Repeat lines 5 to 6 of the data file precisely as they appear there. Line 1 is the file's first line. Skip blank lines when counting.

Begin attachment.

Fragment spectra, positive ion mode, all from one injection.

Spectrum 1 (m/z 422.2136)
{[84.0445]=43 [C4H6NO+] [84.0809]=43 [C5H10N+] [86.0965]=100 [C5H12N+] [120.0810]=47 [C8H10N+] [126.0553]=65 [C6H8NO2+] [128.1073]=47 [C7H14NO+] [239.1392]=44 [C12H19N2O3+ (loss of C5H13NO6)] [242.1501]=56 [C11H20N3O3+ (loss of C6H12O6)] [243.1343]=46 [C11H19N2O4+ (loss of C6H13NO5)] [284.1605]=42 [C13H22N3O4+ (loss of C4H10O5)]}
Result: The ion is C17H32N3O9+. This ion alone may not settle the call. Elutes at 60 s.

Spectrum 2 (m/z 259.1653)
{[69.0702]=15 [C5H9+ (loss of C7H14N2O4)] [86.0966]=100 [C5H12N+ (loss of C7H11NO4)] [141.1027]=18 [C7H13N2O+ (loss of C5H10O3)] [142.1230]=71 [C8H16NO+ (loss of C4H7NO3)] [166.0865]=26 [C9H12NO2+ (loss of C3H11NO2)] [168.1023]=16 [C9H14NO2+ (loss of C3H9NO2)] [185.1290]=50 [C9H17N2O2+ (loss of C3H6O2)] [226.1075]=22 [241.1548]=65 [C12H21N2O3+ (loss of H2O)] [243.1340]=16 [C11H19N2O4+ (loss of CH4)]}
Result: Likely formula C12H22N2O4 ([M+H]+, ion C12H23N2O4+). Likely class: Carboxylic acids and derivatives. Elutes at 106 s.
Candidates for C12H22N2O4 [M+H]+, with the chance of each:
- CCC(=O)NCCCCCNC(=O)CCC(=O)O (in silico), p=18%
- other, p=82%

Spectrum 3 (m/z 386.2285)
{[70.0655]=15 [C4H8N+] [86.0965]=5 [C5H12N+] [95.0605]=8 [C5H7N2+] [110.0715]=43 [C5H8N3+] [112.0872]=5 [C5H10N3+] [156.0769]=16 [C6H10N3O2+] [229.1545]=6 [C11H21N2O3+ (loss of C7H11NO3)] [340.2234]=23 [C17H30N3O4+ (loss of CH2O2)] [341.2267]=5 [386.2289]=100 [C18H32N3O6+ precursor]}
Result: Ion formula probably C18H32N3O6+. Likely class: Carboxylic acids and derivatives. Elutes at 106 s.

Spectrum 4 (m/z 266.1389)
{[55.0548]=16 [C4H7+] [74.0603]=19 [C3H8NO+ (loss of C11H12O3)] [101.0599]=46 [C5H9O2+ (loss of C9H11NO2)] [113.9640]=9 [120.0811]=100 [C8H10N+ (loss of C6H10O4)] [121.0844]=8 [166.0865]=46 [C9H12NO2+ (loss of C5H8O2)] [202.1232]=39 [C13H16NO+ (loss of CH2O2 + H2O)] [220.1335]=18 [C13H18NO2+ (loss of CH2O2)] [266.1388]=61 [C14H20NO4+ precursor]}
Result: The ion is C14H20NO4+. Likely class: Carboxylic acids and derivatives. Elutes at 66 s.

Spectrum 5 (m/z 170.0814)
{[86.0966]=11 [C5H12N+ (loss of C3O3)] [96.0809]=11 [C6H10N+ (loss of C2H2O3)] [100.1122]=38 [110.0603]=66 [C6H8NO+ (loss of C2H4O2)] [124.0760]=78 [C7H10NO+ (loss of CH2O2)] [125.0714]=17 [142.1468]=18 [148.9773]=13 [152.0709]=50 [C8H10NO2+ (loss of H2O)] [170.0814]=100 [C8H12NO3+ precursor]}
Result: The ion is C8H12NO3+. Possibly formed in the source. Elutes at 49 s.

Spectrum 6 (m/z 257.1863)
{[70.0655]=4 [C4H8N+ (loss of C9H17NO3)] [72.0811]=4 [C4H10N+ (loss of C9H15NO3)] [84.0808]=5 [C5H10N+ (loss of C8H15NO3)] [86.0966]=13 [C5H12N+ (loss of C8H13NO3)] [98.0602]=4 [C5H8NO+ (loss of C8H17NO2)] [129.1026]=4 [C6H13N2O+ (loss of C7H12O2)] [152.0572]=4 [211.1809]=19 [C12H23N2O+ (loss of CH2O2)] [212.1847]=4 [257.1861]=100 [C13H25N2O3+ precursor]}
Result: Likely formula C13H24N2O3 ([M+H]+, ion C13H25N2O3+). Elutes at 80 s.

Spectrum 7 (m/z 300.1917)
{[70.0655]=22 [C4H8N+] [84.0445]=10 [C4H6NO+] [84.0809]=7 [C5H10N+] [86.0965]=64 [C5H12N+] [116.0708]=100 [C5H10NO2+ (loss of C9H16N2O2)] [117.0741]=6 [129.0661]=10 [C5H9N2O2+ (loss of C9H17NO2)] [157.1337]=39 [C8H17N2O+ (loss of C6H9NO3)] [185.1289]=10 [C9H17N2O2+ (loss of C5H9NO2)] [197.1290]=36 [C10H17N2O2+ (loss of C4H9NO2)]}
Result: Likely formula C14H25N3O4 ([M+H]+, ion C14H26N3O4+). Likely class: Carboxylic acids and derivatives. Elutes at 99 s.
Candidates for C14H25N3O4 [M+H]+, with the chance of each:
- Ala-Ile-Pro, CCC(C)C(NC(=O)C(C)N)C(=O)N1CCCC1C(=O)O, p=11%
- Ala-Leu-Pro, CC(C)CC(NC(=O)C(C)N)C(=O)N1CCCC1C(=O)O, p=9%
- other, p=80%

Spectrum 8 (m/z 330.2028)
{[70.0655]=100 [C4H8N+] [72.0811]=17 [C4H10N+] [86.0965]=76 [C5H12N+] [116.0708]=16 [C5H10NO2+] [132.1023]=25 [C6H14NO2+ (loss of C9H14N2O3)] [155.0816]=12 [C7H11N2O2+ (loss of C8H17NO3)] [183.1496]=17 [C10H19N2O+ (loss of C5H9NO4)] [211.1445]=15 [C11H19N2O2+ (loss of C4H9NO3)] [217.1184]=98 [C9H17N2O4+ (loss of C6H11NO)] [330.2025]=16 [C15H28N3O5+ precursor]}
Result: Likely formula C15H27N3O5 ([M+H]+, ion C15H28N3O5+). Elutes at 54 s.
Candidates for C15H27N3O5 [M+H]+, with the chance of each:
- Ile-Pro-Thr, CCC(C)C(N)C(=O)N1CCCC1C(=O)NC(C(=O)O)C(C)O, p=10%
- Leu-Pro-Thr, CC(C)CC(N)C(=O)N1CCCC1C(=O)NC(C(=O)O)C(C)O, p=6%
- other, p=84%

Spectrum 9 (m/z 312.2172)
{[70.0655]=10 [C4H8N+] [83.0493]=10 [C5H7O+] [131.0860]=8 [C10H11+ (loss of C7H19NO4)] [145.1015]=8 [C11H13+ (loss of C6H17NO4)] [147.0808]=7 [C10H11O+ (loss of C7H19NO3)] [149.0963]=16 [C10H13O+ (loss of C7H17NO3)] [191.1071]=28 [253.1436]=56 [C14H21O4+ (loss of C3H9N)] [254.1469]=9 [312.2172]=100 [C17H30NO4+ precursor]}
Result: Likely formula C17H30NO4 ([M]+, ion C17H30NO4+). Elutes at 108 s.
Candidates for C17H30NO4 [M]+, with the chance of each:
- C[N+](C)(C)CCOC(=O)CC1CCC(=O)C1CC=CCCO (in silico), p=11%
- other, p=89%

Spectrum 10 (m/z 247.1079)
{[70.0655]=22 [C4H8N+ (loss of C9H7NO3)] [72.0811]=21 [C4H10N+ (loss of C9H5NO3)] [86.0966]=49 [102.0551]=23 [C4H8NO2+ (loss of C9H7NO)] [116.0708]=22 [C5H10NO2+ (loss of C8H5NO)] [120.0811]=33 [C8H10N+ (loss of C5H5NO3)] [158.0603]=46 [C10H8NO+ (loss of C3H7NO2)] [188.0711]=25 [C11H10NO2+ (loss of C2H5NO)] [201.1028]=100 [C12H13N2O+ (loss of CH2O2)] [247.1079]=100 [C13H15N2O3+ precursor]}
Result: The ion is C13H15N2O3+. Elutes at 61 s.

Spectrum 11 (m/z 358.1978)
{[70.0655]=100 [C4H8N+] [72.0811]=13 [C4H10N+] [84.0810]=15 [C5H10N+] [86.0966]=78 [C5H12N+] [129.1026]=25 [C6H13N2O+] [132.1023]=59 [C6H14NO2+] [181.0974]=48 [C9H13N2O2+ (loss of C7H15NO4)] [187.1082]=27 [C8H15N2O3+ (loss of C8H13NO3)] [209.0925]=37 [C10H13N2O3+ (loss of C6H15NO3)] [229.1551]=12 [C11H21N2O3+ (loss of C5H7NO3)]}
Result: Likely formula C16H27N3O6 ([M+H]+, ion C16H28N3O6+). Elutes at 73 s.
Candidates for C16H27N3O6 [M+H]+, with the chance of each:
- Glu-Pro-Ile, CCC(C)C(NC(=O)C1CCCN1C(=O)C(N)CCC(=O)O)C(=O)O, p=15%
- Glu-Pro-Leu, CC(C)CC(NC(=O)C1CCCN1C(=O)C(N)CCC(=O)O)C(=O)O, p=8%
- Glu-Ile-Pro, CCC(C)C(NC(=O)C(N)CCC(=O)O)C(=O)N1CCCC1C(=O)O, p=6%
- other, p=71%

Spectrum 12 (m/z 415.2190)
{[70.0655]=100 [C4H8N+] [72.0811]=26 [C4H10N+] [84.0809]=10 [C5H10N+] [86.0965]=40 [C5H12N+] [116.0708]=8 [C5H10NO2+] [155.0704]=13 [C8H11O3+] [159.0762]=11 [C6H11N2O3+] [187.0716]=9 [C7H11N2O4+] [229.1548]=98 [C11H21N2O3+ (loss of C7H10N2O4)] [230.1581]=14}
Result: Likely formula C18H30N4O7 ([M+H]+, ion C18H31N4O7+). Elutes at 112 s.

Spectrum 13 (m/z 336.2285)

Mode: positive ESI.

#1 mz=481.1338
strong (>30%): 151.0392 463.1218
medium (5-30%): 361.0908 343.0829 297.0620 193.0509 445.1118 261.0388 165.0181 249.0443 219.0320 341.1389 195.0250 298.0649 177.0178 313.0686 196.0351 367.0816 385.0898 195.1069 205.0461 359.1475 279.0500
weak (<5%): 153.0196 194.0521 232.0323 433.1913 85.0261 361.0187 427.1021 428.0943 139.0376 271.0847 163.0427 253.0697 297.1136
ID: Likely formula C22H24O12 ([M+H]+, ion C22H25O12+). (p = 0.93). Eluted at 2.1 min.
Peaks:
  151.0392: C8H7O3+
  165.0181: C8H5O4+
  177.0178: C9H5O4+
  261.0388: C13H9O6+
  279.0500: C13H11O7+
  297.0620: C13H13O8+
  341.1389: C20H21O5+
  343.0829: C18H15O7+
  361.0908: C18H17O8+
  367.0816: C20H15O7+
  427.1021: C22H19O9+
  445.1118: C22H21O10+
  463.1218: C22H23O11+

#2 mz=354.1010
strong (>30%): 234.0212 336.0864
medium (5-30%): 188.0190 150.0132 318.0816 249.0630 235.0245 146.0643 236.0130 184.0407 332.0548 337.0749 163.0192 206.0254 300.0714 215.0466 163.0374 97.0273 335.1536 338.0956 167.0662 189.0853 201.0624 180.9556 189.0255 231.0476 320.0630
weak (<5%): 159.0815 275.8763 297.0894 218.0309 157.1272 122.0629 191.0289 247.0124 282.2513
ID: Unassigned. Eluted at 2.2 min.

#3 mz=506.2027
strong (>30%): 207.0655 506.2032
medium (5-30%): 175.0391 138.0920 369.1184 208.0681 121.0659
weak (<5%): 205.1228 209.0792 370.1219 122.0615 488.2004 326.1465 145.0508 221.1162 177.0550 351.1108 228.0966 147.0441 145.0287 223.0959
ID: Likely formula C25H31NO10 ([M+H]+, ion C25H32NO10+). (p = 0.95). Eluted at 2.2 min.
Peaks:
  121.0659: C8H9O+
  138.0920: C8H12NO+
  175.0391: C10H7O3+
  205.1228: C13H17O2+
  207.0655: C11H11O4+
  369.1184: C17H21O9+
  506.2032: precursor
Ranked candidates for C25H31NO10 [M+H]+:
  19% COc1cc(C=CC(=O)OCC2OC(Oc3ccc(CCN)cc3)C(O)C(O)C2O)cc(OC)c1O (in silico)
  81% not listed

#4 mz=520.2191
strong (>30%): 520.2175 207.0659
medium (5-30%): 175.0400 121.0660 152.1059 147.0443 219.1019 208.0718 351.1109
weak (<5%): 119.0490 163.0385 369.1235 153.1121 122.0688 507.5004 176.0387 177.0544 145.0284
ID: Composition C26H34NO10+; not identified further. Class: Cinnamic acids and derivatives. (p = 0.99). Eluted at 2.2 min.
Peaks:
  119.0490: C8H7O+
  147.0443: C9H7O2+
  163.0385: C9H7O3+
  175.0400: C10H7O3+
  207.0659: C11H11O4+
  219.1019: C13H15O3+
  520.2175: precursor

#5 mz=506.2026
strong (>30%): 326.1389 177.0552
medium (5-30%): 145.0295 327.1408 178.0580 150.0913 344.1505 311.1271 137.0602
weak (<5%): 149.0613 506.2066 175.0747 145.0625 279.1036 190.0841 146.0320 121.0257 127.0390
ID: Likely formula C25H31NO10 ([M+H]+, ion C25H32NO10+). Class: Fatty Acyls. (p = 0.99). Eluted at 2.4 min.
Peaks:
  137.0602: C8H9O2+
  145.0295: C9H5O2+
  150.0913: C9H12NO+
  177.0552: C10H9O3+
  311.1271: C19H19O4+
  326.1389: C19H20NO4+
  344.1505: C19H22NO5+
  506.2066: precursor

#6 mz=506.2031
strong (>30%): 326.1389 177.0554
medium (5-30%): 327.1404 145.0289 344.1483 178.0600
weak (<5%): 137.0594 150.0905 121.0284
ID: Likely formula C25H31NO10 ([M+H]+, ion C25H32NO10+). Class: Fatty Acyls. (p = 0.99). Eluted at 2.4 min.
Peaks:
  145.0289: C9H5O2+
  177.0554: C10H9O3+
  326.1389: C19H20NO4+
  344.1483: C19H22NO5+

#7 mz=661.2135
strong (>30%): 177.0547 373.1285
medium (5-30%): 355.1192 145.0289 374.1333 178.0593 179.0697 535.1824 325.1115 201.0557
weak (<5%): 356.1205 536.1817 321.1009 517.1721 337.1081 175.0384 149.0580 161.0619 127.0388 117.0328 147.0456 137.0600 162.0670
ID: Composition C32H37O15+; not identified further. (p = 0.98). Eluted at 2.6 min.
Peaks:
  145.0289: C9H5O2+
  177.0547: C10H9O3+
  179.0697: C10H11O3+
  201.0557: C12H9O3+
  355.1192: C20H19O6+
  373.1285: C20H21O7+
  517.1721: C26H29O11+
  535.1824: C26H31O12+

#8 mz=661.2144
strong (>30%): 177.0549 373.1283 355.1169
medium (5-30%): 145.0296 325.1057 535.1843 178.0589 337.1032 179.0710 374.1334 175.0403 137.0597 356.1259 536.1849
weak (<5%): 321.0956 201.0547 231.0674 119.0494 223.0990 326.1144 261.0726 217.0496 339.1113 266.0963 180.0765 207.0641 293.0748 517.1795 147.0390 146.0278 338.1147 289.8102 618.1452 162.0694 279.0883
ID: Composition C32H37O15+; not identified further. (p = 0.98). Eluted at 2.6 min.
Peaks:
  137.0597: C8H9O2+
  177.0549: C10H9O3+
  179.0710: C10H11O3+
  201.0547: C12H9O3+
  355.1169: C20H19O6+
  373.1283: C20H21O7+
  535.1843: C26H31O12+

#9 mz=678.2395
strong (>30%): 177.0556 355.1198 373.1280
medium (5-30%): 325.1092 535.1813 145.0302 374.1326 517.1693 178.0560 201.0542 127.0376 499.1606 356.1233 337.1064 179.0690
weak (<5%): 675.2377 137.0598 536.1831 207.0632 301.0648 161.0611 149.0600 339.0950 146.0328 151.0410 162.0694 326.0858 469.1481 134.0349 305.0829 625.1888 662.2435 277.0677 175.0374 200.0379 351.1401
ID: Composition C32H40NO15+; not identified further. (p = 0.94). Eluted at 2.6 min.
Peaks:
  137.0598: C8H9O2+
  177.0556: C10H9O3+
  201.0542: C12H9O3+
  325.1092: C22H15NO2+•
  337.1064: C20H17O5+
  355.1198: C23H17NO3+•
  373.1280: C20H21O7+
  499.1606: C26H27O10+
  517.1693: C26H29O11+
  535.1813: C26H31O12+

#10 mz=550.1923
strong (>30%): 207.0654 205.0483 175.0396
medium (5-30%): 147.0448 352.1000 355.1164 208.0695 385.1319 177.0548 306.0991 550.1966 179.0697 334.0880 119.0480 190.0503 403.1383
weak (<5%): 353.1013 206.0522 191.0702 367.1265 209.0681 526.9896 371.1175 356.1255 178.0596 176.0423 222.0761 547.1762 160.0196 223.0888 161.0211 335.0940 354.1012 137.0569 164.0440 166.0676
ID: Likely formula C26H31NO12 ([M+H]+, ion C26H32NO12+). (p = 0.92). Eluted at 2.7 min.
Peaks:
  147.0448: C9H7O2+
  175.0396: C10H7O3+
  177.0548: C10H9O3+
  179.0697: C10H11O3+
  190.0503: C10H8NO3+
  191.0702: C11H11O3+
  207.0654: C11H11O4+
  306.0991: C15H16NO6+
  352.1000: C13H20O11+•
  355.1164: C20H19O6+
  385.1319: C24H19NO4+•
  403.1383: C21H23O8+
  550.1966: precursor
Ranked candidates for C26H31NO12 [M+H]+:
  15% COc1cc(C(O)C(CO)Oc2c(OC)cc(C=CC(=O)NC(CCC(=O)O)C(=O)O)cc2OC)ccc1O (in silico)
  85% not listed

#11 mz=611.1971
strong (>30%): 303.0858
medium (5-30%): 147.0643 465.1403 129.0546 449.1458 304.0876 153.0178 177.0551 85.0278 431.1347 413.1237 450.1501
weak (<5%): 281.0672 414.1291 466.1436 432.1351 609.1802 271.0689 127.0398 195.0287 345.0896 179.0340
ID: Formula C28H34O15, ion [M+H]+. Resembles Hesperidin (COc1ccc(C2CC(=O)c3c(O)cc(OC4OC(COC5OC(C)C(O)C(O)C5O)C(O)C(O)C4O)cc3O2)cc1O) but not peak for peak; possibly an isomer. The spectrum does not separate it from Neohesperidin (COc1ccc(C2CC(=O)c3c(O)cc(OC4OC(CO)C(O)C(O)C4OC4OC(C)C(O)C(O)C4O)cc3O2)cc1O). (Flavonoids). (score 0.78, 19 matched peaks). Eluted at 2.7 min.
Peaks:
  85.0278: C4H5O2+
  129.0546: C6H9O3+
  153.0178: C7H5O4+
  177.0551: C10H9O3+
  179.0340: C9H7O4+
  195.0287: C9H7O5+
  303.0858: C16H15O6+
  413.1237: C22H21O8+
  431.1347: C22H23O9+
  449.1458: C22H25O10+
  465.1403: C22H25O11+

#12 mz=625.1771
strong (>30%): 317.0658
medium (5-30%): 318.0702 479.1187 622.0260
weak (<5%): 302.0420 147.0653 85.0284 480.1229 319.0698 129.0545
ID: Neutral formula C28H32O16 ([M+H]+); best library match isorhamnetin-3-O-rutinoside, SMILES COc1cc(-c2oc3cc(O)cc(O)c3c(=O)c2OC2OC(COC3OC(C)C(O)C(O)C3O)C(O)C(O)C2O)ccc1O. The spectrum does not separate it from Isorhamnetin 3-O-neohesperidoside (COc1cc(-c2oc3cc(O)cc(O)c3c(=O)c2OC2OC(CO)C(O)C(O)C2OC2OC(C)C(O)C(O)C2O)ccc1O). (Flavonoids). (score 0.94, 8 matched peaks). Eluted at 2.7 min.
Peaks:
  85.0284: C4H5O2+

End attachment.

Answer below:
Spectrum 2 (m/z 259.1653)
{[69.0702]=15 [C5H9+ (loss of C7H14N2O4)] [86.0966]=100 [C5H12N+ (loss of C7H11NO4)] [141.1027]=18 [C7H13N2O+ (loss of C5H10O3)] [142.1230]=71 [C8H16NO+ (loss of C4H7NO3)] [166.0865]=26 [C9H12NO2+ (loss of C3H11NO2)] [168.1023]=16 [C9H14NO2+ (loss of C3H9NO2)] [185.1290]=50 [C9H17N2O2+ (loss of C3H6O2)] [226.1075]=22 [241.1548]=65 [C12H21N2O3+ (loss of H2O)] [243.1340]=16 [C11H19N2O4+ (loss of CH4)]}